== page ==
The sector continued its long-term positive safety trend over the past year, but numerous global issues are posing new risks.
Russia’s invasion of Ukraine, the growing number of costly issues involving larger vessels, crew and port congestion challenges resulting from the shipping boom, as well as managing challenging decarbonization targets, means there is no room for complacency, according to marine insurer Allianz Global Corporate & Specialty SE’s (AGCS) Safety & Shipping Review 2022.
“The shipping sector has demonstrated tremendous resilience through stormy seas in recent years, as evidenced by the boom we see in several parts of the industry today,” said Rahul Khanna, global head of marine risk consulting at AGCS.
“Total losses are at record lows – around 50 to 75 a year over the last four years compared with 200+ annually in the 1990s. However, the tragic situation in Ukraine has caused widespread disruption in the Black Sea and elsewhere, exacerbating ongoing supply chain, port congestion, and crew crisis issues caused by the Covid-19 pandemic. At the same time, some of the industry’s responses to the shipping boom, such as changing the use of, or extending the working life of, vessels also raise warning flags. Meanwhile, the increasing number of problems posed by large vessels, such as fires, groundings and complex salvage operations, continue to challenge ship owners and their crews.”
The international shipping industry is responsible for the carriage of about 90 percent of world trade, so vessel safety is critical.
Annual losses declined
The annual AGCS study analyzes reported shipping losses and casualties (incidents) over 100 gross tons. During 2021, 54 total losses of vessels were reported globally, compared with 65 a year earlier. This represents a 57 percent decline over 10 years (127 in 2012), while during the early 1990s the global fleet was losing 200+ vessels a year. There are an estimated 130,000 ships in the global fleet today, compared with some 80,000 30 years ago.
According to AGCS, this progress reflects the increased focus on safety measures over time through training and safety programs, improved ship design, technology and regulation.
According to the report, there have been 892 total losses over the past decade. The South China, Indochina, Indonesia, and the Philippines maritime region is the main global loss hotspot, accounting for 12 losses in 2021, and 25 percent of losses (225) over the past decade. These losses are driven by factors such as high levels of trade, congested ports, older fleets, and extreme weather.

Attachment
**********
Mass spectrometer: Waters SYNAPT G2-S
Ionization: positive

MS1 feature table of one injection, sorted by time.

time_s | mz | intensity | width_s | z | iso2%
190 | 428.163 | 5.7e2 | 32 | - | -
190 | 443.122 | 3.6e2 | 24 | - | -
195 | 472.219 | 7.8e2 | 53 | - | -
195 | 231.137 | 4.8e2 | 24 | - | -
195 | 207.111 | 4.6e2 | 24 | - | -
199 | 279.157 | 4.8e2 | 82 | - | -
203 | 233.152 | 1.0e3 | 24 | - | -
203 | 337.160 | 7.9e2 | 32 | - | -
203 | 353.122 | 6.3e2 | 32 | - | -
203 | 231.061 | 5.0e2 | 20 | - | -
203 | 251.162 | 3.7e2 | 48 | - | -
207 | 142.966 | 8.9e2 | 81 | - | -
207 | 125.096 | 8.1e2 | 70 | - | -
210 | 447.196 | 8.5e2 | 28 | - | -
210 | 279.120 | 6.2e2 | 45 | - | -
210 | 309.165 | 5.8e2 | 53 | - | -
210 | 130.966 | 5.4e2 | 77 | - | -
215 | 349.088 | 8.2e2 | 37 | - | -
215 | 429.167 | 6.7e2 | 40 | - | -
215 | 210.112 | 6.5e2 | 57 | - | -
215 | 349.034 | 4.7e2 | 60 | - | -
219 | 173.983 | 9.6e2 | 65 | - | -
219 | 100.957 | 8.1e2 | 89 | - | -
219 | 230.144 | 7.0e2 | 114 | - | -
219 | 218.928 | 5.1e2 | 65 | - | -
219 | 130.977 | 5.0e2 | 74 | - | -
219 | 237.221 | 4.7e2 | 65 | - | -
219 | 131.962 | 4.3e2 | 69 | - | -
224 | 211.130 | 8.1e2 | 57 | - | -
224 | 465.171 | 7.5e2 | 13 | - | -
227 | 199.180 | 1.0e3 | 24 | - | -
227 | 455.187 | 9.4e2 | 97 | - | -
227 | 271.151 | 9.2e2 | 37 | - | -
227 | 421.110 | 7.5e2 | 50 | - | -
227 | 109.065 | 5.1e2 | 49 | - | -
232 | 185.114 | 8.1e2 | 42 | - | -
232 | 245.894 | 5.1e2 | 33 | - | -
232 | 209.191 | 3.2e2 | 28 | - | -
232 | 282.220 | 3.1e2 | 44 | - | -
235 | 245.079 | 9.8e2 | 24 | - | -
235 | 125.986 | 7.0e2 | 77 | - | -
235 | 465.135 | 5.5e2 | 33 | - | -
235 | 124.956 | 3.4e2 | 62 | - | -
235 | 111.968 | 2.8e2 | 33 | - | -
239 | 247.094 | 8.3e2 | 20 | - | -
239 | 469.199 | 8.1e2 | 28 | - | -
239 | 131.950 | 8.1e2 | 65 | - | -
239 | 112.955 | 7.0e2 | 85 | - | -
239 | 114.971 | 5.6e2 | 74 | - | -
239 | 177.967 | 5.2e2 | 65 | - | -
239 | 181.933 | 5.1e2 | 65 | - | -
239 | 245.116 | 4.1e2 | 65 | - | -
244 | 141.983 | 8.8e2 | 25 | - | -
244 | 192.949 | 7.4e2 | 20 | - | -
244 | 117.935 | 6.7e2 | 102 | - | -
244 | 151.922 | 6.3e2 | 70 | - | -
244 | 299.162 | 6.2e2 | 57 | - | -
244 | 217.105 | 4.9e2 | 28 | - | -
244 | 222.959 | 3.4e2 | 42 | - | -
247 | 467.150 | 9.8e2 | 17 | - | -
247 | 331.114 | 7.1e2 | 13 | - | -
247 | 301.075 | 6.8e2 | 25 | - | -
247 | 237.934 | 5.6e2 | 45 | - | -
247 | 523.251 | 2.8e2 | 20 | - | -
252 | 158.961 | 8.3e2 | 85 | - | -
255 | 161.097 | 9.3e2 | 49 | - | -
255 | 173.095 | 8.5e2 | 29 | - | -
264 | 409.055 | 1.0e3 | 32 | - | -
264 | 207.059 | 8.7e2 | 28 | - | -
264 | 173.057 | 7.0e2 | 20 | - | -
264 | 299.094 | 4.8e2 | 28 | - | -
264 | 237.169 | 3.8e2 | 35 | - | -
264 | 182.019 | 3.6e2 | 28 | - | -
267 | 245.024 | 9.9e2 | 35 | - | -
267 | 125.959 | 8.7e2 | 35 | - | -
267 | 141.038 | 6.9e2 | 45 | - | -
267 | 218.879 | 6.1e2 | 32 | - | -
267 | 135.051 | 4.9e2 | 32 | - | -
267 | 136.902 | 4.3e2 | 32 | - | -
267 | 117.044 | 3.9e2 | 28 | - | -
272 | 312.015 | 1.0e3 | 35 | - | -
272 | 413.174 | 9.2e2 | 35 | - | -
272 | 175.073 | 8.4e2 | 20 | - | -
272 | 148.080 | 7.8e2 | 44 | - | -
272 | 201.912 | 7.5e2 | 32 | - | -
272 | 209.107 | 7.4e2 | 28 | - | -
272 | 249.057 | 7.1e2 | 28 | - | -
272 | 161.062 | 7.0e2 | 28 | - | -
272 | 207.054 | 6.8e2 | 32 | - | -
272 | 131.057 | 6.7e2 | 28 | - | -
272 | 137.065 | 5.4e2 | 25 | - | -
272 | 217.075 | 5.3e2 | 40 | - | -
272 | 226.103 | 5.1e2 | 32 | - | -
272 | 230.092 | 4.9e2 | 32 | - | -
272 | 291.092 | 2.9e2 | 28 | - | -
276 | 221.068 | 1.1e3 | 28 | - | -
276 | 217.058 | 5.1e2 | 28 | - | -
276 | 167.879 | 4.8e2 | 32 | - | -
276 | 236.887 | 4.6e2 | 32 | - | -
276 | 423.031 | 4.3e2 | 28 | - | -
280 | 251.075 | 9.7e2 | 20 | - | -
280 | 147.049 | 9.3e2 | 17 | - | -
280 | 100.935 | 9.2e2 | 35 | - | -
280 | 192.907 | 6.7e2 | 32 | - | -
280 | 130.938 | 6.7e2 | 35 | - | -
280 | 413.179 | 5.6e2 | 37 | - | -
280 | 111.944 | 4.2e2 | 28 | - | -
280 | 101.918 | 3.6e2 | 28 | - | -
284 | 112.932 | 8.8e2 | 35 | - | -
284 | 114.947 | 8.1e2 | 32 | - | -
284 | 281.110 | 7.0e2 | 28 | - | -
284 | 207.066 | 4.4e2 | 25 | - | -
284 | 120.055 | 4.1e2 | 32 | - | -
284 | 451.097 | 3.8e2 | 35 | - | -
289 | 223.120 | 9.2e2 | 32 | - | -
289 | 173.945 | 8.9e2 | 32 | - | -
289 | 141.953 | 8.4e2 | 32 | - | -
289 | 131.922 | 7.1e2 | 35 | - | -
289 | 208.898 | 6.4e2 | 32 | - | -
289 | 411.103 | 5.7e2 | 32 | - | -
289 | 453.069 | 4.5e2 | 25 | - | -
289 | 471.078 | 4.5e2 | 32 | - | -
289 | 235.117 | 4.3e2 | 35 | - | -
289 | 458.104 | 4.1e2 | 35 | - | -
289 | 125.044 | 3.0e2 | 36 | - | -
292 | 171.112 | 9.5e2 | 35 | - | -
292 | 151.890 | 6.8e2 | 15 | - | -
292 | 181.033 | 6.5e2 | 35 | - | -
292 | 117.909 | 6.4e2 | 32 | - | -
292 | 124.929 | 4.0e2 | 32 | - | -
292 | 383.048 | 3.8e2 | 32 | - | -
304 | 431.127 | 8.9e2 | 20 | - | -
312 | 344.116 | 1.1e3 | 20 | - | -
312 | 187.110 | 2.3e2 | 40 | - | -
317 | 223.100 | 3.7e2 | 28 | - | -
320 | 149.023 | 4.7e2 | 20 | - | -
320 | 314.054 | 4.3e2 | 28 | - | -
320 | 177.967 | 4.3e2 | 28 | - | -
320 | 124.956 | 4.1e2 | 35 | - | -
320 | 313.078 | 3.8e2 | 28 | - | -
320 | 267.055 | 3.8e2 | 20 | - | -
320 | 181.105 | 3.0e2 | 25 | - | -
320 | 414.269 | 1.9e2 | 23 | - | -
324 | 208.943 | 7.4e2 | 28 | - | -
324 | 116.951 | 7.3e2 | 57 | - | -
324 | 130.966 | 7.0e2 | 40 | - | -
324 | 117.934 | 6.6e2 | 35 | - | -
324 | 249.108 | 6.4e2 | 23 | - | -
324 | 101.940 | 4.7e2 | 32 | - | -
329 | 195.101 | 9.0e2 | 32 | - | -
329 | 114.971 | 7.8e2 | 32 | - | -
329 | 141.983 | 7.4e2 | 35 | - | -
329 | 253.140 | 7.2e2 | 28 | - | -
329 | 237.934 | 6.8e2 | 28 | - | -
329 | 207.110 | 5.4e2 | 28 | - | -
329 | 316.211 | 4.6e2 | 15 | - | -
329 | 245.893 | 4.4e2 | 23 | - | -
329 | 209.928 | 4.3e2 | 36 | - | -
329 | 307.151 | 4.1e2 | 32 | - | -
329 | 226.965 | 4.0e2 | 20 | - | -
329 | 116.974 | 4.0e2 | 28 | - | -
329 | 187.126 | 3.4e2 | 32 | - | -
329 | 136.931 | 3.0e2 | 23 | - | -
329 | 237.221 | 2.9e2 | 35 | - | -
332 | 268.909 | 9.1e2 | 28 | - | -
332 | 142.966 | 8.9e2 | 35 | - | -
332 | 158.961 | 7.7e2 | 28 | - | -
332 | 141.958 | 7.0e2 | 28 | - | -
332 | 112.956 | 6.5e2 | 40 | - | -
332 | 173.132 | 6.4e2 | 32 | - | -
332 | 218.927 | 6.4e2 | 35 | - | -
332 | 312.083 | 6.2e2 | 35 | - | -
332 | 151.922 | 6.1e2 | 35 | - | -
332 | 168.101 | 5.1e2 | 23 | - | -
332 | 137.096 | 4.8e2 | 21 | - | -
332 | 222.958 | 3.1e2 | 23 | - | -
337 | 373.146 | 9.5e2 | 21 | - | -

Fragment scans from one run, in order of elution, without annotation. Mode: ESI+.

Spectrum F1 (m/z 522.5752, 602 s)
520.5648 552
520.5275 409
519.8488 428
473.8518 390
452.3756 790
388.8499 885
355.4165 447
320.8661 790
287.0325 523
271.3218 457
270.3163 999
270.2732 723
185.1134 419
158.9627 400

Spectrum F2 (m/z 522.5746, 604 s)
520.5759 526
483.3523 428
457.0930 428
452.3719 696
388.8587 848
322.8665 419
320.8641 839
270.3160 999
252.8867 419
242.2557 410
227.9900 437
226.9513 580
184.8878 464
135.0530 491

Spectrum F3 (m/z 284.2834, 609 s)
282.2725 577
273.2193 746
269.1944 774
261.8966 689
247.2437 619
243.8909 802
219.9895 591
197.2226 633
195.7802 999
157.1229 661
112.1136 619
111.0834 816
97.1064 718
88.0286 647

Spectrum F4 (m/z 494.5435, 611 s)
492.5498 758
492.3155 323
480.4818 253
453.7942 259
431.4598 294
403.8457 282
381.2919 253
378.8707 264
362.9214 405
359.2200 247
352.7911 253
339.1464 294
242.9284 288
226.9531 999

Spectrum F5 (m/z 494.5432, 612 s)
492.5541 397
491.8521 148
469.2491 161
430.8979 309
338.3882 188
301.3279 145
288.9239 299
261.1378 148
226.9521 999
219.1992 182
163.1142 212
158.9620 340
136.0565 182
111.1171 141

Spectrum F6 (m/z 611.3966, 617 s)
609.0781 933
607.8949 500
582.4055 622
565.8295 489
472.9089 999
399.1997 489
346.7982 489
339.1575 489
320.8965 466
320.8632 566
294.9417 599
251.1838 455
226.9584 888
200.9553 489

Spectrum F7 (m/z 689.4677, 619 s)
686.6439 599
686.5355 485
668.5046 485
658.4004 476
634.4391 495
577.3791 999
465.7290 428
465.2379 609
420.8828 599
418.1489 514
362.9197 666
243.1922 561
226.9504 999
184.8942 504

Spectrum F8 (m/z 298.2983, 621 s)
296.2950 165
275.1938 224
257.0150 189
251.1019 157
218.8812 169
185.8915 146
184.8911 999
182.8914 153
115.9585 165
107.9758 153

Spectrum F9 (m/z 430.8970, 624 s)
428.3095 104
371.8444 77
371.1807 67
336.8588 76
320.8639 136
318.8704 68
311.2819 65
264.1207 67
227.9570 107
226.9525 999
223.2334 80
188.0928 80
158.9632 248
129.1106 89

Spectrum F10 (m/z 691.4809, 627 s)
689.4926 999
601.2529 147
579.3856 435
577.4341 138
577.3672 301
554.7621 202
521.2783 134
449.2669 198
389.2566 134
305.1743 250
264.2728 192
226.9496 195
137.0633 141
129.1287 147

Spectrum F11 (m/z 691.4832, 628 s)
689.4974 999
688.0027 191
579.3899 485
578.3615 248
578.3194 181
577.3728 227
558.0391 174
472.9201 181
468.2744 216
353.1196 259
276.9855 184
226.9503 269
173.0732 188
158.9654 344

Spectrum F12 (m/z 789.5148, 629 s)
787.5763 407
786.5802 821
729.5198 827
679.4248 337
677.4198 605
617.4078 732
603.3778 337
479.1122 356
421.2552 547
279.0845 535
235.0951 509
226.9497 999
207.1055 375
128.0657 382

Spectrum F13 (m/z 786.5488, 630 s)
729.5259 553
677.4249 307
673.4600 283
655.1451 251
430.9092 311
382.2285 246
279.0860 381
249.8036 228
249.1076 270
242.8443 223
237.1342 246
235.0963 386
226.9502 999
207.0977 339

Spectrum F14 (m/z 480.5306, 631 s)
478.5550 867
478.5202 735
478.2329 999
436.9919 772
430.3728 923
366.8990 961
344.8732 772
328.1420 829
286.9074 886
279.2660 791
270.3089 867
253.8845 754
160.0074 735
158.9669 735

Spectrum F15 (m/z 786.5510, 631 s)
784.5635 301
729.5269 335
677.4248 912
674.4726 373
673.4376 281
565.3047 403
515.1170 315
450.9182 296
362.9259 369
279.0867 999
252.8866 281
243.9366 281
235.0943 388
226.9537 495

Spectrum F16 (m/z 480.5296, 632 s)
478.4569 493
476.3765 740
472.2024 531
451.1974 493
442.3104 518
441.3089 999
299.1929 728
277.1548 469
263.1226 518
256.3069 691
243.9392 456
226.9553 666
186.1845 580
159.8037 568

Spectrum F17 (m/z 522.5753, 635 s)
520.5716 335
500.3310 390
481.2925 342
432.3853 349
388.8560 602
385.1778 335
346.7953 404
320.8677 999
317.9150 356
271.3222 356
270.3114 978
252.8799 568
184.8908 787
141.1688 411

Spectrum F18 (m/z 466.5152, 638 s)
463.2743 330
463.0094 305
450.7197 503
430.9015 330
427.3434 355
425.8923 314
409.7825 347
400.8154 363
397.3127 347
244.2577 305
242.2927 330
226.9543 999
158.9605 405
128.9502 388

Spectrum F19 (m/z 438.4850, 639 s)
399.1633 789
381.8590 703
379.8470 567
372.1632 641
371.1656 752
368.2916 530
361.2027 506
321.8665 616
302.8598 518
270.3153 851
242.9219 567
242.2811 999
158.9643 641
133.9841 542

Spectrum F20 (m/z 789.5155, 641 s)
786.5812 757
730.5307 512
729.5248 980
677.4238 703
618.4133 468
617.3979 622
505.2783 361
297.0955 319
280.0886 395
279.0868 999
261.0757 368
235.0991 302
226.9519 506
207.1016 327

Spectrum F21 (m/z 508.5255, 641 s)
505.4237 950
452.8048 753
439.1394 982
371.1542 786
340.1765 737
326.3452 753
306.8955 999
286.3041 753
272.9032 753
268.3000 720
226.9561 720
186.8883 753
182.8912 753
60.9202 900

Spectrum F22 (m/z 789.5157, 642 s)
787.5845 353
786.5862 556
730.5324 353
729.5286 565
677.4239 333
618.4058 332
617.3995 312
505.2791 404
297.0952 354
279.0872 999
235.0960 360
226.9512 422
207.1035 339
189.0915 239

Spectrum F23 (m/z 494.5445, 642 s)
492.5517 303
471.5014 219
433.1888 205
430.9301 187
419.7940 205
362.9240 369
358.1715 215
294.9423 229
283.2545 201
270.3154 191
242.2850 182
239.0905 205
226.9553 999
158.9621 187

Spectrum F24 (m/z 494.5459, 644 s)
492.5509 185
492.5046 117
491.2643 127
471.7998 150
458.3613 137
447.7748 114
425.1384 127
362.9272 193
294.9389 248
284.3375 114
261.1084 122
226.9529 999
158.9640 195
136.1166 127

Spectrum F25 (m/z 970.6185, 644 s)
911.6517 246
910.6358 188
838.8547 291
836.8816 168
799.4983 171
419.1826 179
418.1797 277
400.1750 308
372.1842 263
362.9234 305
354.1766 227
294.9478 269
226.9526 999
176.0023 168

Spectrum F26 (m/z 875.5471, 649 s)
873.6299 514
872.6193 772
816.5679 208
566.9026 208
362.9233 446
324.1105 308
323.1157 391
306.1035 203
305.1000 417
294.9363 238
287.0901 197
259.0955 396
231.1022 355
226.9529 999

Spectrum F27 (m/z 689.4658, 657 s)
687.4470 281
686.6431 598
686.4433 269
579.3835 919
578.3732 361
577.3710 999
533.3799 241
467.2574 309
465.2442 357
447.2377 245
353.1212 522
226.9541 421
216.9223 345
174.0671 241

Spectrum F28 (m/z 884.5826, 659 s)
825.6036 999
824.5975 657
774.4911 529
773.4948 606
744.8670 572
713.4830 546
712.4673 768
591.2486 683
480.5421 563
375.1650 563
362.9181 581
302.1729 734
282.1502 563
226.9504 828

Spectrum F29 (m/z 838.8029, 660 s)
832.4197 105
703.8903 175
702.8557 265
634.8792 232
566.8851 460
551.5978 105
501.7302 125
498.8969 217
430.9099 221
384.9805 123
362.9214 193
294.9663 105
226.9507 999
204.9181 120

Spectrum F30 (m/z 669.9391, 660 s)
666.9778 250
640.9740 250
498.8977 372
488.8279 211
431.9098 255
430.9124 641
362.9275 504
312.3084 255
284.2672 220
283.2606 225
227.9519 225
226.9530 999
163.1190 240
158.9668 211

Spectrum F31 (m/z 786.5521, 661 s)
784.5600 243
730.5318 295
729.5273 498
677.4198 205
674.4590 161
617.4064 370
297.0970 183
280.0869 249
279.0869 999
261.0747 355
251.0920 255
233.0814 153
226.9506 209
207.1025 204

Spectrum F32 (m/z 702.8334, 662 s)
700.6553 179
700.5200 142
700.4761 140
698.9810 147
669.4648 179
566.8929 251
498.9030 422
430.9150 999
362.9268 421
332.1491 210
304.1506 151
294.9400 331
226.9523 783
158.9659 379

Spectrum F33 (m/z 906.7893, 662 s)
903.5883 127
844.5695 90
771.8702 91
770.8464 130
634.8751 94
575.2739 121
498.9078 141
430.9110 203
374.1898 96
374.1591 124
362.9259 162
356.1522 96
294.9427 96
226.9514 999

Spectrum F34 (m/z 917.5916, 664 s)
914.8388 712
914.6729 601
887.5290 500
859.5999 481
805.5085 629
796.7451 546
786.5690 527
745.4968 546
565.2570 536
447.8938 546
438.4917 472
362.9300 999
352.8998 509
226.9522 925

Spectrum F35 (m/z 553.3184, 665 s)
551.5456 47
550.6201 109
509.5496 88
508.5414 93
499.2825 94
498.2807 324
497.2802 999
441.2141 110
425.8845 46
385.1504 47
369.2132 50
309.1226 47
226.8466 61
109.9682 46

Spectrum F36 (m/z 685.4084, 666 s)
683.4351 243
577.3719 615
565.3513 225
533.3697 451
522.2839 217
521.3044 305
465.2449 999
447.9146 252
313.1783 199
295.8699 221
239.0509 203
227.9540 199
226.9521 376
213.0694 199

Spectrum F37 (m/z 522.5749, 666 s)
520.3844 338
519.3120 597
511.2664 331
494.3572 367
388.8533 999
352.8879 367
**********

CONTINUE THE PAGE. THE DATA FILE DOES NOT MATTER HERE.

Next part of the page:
Globally, 27 cargo ships were lost in the past year, accounting for half of vessels lost in the past year and 40 percent over the past decade.
While total losses declined over the past year, the number of reported shipping casualties or incidents rose. The British Isles saw the highest number (668 out of 3,000). Machinery damage accounted for more than a third of incidents globally (1,311), followed by collision (222) and fires (178), with the number of fires increasing by almost 10 percent.
The shipping industry has been affected on multiple fronts by Russia’s invasion of Ukraine, with the loss of life and vessels in the Black Sea, disruption to trade, and the growing burden of sanctions. It also faces challenges to day-to-day operations, with knock-on effects for crew, the cost and availability of bunker fuel, and the potential for growing cyber risk.
The invasion has further ramifications for a global maritime industry already facing shortages. Russian seafarers account for just over 10 percent of the world’s 1.89 million workforce, while around four percent come from Ukraine. These seafarers may struggle to return home or rejoin ships at the end of contracts.
Meanwhile, a prolonged conflict is likely to have deeper consequences, potentially reshaping global trade in energy and other commodities. An expanded ban on Russian oil could contribute to pushing up the cost of bunker fuel and impacting availability, potentially pushing ship owners to use alternative fuels.
If such fuels are of substandard quality, this may result in machinery breakdown claims in future. At the same time, security agencies continue to warn of a heightened prospect of cyber risks for the shipping sector such as GPS jamming, Automatic Identification System (AIS) spoofing and electronic interference.
The evolving range of sanctions against Russian interests presents a sizeable challenge. Violating sanctions can result in severe enforcement action, yet compliance can be a considerable burden. It can be difficult to establish the ultimate owner of a vessel, cargo or counterparty. Sanctions also apply to various parts of the transport supply chain, including banking and insurance, as well as maritime support services, which makes compliance even more complex.
A burning issue